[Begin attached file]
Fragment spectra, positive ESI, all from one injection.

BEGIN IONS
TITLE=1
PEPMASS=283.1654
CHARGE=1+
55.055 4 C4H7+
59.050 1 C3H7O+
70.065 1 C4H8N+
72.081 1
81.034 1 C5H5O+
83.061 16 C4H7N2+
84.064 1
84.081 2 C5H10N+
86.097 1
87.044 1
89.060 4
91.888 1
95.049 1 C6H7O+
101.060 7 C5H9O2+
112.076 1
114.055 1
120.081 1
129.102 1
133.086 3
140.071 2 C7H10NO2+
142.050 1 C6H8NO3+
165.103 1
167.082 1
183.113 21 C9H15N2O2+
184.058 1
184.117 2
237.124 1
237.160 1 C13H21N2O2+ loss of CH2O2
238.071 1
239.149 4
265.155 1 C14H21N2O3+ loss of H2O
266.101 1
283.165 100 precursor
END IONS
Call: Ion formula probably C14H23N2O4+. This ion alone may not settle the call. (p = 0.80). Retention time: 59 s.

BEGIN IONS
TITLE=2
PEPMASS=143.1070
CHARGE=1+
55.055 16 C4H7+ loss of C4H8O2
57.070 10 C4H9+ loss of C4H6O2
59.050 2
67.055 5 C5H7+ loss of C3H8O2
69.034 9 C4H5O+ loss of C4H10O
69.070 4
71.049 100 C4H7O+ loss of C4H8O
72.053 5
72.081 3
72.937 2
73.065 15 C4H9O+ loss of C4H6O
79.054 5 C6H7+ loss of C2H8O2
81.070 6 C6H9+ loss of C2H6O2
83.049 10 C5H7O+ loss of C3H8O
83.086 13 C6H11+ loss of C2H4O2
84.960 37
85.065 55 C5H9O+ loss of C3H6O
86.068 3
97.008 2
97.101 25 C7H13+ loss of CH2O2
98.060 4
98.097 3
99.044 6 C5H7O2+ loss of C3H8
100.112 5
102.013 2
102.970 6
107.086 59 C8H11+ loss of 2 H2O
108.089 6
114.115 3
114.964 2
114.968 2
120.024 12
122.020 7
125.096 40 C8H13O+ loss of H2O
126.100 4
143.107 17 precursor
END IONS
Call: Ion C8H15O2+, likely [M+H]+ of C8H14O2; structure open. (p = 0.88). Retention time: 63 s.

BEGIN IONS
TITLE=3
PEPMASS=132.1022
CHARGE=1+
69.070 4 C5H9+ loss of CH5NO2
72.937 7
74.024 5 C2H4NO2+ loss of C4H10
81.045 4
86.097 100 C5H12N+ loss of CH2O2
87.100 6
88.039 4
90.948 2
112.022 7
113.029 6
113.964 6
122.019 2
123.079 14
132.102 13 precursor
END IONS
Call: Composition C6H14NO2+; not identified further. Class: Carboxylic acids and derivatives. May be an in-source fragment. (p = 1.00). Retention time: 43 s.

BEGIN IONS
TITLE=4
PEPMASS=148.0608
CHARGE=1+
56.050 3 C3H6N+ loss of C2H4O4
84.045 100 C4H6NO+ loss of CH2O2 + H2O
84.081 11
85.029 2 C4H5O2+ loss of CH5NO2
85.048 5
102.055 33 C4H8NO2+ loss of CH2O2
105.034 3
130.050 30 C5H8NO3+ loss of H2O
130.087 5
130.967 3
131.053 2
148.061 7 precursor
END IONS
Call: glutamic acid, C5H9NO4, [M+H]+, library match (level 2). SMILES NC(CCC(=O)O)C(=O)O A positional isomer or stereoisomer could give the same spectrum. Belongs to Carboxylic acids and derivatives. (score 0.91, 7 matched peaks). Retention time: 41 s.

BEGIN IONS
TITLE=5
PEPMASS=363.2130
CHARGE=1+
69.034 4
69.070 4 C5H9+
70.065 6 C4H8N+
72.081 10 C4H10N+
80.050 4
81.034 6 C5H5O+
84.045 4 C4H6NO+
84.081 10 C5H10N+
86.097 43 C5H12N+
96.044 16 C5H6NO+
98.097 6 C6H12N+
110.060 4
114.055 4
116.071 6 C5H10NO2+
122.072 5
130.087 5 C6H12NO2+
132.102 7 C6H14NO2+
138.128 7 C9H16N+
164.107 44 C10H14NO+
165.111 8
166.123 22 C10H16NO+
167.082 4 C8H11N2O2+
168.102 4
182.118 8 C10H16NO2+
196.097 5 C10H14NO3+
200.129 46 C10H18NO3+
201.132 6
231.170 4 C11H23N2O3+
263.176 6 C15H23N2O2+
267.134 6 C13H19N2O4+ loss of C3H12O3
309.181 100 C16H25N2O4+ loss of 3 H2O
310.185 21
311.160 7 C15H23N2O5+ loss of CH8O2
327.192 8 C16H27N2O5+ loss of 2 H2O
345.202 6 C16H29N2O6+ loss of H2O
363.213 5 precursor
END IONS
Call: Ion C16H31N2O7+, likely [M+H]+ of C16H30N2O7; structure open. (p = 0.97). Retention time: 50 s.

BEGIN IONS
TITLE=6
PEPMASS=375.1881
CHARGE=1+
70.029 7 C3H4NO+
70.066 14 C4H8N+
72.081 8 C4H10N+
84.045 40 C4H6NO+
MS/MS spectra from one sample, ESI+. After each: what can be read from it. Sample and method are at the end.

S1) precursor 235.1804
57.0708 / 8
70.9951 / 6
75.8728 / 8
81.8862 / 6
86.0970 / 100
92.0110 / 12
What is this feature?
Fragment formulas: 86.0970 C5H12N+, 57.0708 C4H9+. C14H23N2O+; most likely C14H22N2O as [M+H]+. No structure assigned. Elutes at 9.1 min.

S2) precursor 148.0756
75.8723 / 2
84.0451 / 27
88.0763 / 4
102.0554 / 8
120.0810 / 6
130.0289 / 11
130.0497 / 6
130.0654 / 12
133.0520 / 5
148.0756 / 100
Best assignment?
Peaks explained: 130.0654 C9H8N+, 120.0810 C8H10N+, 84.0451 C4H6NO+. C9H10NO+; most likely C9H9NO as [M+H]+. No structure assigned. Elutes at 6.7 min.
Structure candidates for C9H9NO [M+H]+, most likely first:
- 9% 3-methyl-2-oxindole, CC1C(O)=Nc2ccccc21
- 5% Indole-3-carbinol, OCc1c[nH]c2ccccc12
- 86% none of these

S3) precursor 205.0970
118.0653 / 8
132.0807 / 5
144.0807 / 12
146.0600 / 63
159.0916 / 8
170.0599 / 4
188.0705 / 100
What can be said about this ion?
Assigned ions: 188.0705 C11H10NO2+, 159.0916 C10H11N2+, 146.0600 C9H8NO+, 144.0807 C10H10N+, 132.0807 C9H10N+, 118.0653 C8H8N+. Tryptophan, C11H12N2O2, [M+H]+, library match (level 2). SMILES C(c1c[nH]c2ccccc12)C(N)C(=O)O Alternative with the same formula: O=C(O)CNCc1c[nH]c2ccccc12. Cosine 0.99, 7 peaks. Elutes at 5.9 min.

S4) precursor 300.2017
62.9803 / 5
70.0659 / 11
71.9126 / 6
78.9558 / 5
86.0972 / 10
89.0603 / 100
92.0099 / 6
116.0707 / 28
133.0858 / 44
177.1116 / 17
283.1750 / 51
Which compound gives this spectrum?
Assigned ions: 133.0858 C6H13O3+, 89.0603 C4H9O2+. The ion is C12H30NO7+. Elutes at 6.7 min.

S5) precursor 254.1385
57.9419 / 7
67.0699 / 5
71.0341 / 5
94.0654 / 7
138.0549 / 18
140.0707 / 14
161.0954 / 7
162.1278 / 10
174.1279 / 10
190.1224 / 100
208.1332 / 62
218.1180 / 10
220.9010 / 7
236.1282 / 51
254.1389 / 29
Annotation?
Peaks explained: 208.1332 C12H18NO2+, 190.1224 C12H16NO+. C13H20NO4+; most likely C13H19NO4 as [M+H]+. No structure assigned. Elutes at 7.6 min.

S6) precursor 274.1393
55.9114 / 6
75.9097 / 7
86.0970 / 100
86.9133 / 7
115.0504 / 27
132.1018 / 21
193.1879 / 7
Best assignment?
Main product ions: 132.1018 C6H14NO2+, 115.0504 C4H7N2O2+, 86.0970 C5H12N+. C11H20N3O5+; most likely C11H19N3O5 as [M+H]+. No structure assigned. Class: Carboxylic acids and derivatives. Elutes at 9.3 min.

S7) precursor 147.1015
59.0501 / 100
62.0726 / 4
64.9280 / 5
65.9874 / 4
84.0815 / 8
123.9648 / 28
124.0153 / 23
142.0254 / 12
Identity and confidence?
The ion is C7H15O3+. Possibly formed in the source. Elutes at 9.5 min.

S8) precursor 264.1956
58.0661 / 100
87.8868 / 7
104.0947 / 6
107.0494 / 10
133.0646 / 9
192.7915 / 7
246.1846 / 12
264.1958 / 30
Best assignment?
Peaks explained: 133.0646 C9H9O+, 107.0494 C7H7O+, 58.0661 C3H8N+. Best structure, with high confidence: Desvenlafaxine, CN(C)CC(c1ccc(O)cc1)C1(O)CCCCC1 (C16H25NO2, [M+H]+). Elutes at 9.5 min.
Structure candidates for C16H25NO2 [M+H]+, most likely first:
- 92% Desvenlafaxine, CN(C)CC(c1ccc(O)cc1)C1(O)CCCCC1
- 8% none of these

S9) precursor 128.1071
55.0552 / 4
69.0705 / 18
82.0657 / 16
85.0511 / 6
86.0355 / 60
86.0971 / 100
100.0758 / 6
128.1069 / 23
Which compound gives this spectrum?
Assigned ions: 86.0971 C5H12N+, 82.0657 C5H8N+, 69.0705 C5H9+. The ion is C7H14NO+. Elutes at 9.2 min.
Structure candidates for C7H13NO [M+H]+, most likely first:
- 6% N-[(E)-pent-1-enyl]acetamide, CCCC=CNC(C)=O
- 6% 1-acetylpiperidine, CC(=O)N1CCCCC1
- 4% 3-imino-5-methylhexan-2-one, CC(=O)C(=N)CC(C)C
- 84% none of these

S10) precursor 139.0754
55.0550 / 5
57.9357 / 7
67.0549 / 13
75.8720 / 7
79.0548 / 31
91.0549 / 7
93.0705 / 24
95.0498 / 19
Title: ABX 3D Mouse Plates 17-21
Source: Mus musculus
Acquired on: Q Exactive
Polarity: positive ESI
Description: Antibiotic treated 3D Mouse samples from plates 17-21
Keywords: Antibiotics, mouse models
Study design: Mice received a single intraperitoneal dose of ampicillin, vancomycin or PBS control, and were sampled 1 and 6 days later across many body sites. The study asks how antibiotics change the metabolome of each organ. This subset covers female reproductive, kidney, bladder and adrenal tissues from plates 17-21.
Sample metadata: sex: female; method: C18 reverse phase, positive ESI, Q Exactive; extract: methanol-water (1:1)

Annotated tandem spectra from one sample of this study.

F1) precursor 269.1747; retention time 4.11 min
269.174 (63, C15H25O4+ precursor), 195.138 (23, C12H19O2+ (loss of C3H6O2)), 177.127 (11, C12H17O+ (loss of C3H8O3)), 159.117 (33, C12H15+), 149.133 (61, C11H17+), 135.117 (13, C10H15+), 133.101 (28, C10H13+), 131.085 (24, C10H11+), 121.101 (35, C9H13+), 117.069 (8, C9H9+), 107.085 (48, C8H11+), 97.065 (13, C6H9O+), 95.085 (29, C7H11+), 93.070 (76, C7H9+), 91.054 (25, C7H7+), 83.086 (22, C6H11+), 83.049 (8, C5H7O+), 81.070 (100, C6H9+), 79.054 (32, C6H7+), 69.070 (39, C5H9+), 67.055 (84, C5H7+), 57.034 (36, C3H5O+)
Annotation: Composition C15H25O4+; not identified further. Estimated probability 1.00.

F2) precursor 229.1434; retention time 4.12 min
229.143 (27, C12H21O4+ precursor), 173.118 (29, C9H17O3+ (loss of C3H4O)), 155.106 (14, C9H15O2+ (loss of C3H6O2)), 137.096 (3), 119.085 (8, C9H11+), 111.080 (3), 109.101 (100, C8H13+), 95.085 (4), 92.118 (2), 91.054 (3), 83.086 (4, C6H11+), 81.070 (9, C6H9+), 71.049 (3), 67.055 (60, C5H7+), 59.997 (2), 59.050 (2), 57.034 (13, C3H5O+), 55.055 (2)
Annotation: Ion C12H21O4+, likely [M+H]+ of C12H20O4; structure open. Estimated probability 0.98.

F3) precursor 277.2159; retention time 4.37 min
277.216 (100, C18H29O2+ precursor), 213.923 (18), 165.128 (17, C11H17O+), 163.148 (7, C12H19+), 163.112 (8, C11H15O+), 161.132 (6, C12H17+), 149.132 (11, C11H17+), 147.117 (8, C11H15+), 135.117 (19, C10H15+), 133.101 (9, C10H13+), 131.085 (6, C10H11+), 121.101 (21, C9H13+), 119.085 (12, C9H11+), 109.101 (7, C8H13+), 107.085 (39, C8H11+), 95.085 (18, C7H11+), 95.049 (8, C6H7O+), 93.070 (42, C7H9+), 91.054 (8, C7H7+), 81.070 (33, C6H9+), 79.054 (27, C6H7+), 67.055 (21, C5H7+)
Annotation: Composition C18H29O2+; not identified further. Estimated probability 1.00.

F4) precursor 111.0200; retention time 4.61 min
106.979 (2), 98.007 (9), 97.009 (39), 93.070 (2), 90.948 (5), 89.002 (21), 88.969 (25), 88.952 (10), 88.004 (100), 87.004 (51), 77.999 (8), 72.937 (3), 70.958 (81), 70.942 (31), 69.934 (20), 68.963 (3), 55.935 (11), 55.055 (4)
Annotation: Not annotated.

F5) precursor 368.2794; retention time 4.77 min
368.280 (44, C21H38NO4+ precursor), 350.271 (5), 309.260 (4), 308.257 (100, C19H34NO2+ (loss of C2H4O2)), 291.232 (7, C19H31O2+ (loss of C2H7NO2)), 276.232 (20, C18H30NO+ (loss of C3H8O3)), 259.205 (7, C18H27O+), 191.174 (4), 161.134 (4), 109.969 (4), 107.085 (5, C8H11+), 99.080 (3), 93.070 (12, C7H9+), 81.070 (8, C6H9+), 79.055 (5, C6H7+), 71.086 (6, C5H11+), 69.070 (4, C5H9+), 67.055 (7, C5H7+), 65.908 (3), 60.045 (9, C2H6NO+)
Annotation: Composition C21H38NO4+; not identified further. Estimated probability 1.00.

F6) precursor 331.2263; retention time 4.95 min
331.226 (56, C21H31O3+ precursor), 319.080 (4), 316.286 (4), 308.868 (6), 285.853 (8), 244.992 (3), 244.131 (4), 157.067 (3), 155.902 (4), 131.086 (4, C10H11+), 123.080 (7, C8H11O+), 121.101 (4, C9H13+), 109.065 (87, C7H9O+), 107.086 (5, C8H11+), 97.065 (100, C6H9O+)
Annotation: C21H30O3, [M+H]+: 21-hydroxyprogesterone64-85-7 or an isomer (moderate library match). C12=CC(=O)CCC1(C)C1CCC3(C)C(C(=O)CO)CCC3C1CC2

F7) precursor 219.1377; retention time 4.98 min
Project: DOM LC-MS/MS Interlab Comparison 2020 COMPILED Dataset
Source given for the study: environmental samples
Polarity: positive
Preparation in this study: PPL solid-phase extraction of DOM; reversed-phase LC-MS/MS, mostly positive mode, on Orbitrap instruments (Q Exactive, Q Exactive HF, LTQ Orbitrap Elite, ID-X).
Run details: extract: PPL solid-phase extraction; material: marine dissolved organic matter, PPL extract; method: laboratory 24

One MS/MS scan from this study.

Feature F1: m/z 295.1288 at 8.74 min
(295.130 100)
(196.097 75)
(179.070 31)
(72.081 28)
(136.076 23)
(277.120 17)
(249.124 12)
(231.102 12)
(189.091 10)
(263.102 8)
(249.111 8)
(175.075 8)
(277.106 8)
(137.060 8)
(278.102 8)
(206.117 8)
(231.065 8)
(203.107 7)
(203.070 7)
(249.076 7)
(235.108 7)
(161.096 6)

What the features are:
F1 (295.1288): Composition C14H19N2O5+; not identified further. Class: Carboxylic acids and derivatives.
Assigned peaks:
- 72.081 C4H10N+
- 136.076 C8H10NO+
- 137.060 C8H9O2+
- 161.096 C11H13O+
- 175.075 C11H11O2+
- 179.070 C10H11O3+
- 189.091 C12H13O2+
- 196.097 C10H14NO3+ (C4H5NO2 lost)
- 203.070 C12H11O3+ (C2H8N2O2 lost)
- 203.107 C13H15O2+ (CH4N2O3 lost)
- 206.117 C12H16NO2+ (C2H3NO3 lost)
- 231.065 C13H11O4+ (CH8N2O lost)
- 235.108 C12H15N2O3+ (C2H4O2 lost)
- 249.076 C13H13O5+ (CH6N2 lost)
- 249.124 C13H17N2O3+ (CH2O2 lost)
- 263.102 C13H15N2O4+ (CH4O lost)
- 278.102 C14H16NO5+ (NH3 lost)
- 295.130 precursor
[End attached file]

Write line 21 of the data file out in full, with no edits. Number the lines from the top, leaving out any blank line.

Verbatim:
114.055 1